RDM advantages


RDM principles underpin several benefits that occur at all stages of the research cycle.

  1. Rigorous planning of research stages. Indeed, the Data Management Plan is a crucial stage in research data management.
  2. Improved data management practices. Currently, different problems exist:
    1. File content is generally poorly documented.
    2. Data theft or loss is common (loss of computer, USB key or hard drive, accidental deletions).
    3. Files get corrupted over time; software and data can become obsolete.
    4. If multiple copies exist, it is sometimes difficult to identify the right one, because file naming and organisation are often not standardised.
    5. Colleagues leave with data or without having documented it and the knowledge is lost.
    6. Lack of research practice transparency. RDM principles link data to the results they have produced and thus promote research reproducibility and transparency.
  3. Access data collected by other researchers in other places. More broadly, sharing research data allows researchers to access valuable data that they do not need to collect on their own. Ultimately, research data can also be shared with civil society.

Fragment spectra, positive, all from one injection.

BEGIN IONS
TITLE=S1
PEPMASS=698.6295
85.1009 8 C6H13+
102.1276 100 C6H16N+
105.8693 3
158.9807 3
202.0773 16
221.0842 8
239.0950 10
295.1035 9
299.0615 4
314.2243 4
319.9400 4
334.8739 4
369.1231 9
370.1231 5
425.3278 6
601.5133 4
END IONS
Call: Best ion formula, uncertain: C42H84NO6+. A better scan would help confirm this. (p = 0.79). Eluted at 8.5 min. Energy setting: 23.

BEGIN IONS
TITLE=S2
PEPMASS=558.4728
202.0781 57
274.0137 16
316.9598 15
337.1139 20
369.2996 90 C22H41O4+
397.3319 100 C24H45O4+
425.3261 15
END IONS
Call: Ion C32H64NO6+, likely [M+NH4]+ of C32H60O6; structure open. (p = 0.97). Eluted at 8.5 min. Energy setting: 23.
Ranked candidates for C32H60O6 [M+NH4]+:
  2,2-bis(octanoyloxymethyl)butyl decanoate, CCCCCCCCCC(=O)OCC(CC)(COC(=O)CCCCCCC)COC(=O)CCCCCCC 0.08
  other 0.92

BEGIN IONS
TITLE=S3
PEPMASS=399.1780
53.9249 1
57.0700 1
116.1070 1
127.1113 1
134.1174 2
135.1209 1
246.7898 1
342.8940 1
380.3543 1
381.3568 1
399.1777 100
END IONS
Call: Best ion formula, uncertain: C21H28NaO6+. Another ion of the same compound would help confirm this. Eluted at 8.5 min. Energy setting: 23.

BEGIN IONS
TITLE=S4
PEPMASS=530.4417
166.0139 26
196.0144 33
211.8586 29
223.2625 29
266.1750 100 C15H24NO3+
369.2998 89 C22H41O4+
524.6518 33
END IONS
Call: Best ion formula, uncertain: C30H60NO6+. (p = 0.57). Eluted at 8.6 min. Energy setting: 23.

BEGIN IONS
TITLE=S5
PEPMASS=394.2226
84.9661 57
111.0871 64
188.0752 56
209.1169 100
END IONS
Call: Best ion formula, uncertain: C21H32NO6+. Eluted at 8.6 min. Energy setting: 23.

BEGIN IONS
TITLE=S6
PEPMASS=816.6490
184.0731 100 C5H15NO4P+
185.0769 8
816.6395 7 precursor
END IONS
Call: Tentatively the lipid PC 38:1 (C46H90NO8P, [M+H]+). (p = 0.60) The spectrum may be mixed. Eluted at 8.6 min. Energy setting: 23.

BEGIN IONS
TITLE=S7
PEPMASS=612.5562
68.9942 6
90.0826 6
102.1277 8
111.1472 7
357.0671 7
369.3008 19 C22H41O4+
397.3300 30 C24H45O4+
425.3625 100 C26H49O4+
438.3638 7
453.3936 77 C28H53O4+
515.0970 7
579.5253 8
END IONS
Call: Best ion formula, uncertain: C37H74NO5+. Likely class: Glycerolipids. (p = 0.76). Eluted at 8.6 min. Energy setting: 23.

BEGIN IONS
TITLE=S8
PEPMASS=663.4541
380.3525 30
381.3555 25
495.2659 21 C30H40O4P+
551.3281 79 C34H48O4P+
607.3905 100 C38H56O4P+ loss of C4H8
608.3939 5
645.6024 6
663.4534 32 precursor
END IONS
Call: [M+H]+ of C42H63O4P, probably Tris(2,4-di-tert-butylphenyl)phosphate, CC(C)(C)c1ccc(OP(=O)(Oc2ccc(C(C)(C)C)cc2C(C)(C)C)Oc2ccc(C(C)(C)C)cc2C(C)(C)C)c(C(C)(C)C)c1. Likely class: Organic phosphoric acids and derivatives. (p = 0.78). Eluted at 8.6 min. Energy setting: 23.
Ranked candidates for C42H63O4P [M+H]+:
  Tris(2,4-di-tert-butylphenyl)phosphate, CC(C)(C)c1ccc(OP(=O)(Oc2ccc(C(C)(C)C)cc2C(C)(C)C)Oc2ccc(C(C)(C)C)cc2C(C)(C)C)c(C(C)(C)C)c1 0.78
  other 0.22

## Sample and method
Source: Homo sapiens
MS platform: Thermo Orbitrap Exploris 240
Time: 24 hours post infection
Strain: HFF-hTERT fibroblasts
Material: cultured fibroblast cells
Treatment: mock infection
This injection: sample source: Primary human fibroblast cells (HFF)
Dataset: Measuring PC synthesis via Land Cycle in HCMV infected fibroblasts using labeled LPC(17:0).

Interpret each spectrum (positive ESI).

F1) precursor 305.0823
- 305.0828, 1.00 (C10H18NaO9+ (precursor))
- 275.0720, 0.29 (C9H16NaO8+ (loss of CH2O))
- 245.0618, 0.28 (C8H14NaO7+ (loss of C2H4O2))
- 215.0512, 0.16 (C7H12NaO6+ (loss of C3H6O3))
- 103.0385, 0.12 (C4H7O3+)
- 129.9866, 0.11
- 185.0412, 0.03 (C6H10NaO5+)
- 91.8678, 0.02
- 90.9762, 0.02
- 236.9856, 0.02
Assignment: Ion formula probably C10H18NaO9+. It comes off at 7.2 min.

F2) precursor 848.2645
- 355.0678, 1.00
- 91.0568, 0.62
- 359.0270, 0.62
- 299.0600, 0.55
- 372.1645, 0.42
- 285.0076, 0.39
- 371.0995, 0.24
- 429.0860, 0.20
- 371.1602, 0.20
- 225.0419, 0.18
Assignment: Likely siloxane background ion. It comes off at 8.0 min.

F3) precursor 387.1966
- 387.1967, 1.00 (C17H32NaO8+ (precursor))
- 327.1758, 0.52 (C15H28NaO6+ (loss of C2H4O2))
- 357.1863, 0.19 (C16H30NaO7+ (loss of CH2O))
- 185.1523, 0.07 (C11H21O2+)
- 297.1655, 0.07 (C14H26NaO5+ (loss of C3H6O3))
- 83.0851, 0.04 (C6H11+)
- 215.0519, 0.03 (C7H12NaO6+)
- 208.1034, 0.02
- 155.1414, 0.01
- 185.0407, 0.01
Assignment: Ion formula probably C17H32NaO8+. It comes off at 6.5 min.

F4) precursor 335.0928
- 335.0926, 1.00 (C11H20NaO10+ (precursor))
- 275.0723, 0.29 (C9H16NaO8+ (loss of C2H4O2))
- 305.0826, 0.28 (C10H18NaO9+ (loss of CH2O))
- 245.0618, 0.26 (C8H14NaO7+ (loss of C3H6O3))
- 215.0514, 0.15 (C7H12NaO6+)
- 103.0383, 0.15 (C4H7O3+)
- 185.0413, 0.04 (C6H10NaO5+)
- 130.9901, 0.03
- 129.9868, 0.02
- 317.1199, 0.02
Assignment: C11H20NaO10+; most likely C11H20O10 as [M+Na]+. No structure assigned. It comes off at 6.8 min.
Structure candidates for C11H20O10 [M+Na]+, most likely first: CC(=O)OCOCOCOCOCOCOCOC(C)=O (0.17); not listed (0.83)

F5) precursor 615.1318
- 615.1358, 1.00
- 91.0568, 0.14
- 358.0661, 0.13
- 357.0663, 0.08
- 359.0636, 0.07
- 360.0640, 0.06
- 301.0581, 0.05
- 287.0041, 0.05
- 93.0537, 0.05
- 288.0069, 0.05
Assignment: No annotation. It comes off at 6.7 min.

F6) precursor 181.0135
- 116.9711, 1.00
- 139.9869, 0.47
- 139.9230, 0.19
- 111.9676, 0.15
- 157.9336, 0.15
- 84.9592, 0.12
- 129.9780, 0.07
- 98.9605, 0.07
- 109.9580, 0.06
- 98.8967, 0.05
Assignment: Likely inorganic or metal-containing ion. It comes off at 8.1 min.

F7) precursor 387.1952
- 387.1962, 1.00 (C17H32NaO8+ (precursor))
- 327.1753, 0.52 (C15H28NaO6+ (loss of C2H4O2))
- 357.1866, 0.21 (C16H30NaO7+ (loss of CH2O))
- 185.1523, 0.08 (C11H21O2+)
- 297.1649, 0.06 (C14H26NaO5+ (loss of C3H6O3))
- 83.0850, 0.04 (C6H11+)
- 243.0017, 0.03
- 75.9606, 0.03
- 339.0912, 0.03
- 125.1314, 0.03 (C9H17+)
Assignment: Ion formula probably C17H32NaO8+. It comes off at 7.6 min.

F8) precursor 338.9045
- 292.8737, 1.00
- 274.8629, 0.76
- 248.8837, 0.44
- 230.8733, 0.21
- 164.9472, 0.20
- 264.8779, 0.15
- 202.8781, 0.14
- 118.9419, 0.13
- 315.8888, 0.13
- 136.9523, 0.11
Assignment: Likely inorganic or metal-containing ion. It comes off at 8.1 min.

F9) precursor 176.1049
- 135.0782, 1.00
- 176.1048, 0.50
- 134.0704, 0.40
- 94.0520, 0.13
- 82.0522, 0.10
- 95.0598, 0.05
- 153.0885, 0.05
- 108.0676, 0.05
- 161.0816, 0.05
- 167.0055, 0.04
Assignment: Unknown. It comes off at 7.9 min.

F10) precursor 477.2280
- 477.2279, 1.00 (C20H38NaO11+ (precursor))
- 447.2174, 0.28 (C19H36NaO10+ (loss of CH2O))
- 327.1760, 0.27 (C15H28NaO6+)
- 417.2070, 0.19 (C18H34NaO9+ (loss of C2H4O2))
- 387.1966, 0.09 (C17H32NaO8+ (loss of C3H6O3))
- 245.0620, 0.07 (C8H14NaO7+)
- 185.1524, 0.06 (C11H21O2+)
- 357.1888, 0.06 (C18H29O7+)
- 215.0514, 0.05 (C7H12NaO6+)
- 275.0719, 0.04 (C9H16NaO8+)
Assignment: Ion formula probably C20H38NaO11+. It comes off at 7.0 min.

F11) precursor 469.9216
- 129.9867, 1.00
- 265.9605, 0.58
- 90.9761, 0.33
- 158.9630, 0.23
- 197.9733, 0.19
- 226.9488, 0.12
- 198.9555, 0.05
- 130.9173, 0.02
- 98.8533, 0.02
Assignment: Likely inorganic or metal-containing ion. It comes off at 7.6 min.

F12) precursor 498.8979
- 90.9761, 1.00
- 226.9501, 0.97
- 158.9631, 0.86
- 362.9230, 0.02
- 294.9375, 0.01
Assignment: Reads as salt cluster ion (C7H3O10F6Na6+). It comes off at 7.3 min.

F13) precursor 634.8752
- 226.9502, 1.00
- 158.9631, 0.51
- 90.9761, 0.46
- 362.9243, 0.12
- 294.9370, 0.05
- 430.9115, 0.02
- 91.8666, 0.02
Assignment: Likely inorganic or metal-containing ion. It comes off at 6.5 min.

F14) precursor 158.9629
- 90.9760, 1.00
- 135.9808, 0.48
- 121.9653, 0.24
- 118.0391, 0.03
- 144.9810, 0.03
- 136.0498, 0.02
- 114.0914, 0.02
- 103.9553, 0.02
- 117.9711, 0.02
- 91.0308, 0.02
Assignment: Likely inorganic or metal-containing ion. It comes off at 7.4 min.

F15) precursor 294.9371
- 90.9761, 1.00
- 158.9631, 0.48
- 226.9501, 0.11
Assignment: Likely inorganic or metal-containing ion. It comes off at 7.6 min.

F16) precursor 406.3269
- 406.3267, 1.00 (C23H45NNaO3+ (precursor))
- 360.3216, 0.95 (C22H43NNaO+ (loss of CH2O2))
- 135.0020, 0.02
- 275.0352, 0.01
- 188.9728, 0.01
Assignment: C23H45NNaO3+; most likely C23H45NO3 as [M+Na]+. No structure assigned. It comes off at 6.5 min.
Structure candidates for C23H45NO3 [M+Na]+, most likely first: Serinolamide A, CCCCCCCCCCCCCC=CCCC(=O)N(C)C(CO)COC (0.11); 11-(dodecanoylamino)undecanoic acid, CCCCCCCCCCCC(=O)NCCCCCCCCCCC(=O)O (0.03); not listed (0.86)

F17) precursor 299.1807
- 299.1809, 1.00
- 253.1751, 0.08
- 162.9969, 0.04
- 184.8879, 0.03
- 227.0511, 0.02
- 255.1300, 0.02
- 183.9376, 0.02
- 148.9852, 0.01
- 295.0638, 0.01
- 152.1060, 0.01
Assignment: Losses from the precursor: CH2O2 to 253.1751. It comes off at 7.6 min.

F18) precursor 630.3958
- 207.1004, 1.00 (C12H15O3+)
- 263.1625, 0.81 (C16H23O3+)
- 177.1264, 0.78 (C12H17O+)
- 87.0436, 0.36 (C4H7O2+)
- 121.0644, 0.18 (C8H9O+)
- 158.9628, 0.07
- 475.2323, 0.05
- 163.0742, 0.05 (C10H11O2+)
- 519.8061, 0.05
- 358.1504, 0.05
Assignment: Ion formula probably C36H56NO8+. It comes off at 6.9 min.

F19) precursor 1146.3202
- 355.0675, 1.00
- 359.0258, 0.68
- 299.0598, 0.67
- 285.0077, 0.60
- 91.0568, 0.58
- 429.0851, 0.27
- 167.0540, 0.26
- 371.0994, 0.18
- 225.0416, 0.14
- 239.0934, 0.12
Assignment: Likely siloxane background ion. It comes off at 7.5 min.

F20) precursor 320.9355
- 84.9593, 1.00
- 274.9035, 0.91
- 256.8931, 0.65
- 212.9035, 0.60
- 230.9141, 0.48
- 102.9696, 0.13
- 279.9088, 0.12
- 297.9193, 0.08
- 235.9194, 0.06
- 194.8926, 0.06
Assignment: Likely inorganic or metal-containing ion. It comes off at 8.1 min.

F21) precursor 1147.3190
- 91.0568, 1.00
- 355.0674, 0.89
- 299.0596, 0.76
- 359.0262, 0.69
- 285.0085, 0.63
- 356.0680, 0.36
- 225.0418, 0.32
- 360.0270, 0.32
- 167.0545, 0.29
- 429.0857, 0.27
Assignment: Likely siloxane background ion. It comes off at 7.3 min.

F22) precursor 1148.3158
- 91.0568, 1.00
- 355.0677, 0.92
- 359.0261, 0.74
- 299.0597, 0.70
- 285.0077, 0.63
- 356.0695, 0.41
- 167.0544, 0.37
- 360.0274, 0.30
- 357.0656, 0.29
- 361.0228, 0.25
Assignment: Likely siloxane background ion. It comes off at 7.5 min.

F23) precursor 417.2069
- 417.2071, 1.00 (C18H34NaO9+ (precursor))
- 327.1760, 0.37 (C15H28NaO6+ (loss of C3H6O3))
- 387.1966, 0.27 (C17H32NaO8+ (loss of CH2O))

4. Controlled data sharing. We do not share everything. The RDM makes it possible to take all legal precautions, such as respecting respondent rights or industry sponsorship contracts, for example via access limitation and embargo periods, as is already the case for open access to research articles.
  5. Rigorous and systematic research data citation:
    1. Research project data comprise a major output. It is therefore imperative to cite data and articles in order to credit authors for their work’s impact.
    2. Linking publications to data provides evidence for results.
    3. A unique identifier permanently establishes the citation and must be both flexible enough to meet the expectations of each research field and ‘common’ enough to apply to all of them (DOI article citations, for example).
  6. Project visibility improves: we quote data when we use them.
  7. Certain analyses can be performed by other researchers: data are used more frequently and the number of publications as well as researcher and funding organisation return on investment increases.
  8. Some funders make it mandatory; some publishers make it a condition of publication; and most journals increasingly demand linking results to data.
  9. Data storage and guaranteed access for research partners working on the same database.
  10. Research transparency: allows for reproduction of results and improves research integrity (see above).
  11. Creation of new research projects and new questions by pairing several databases, which makes it possible to promote new methods and test alternative hypotheses.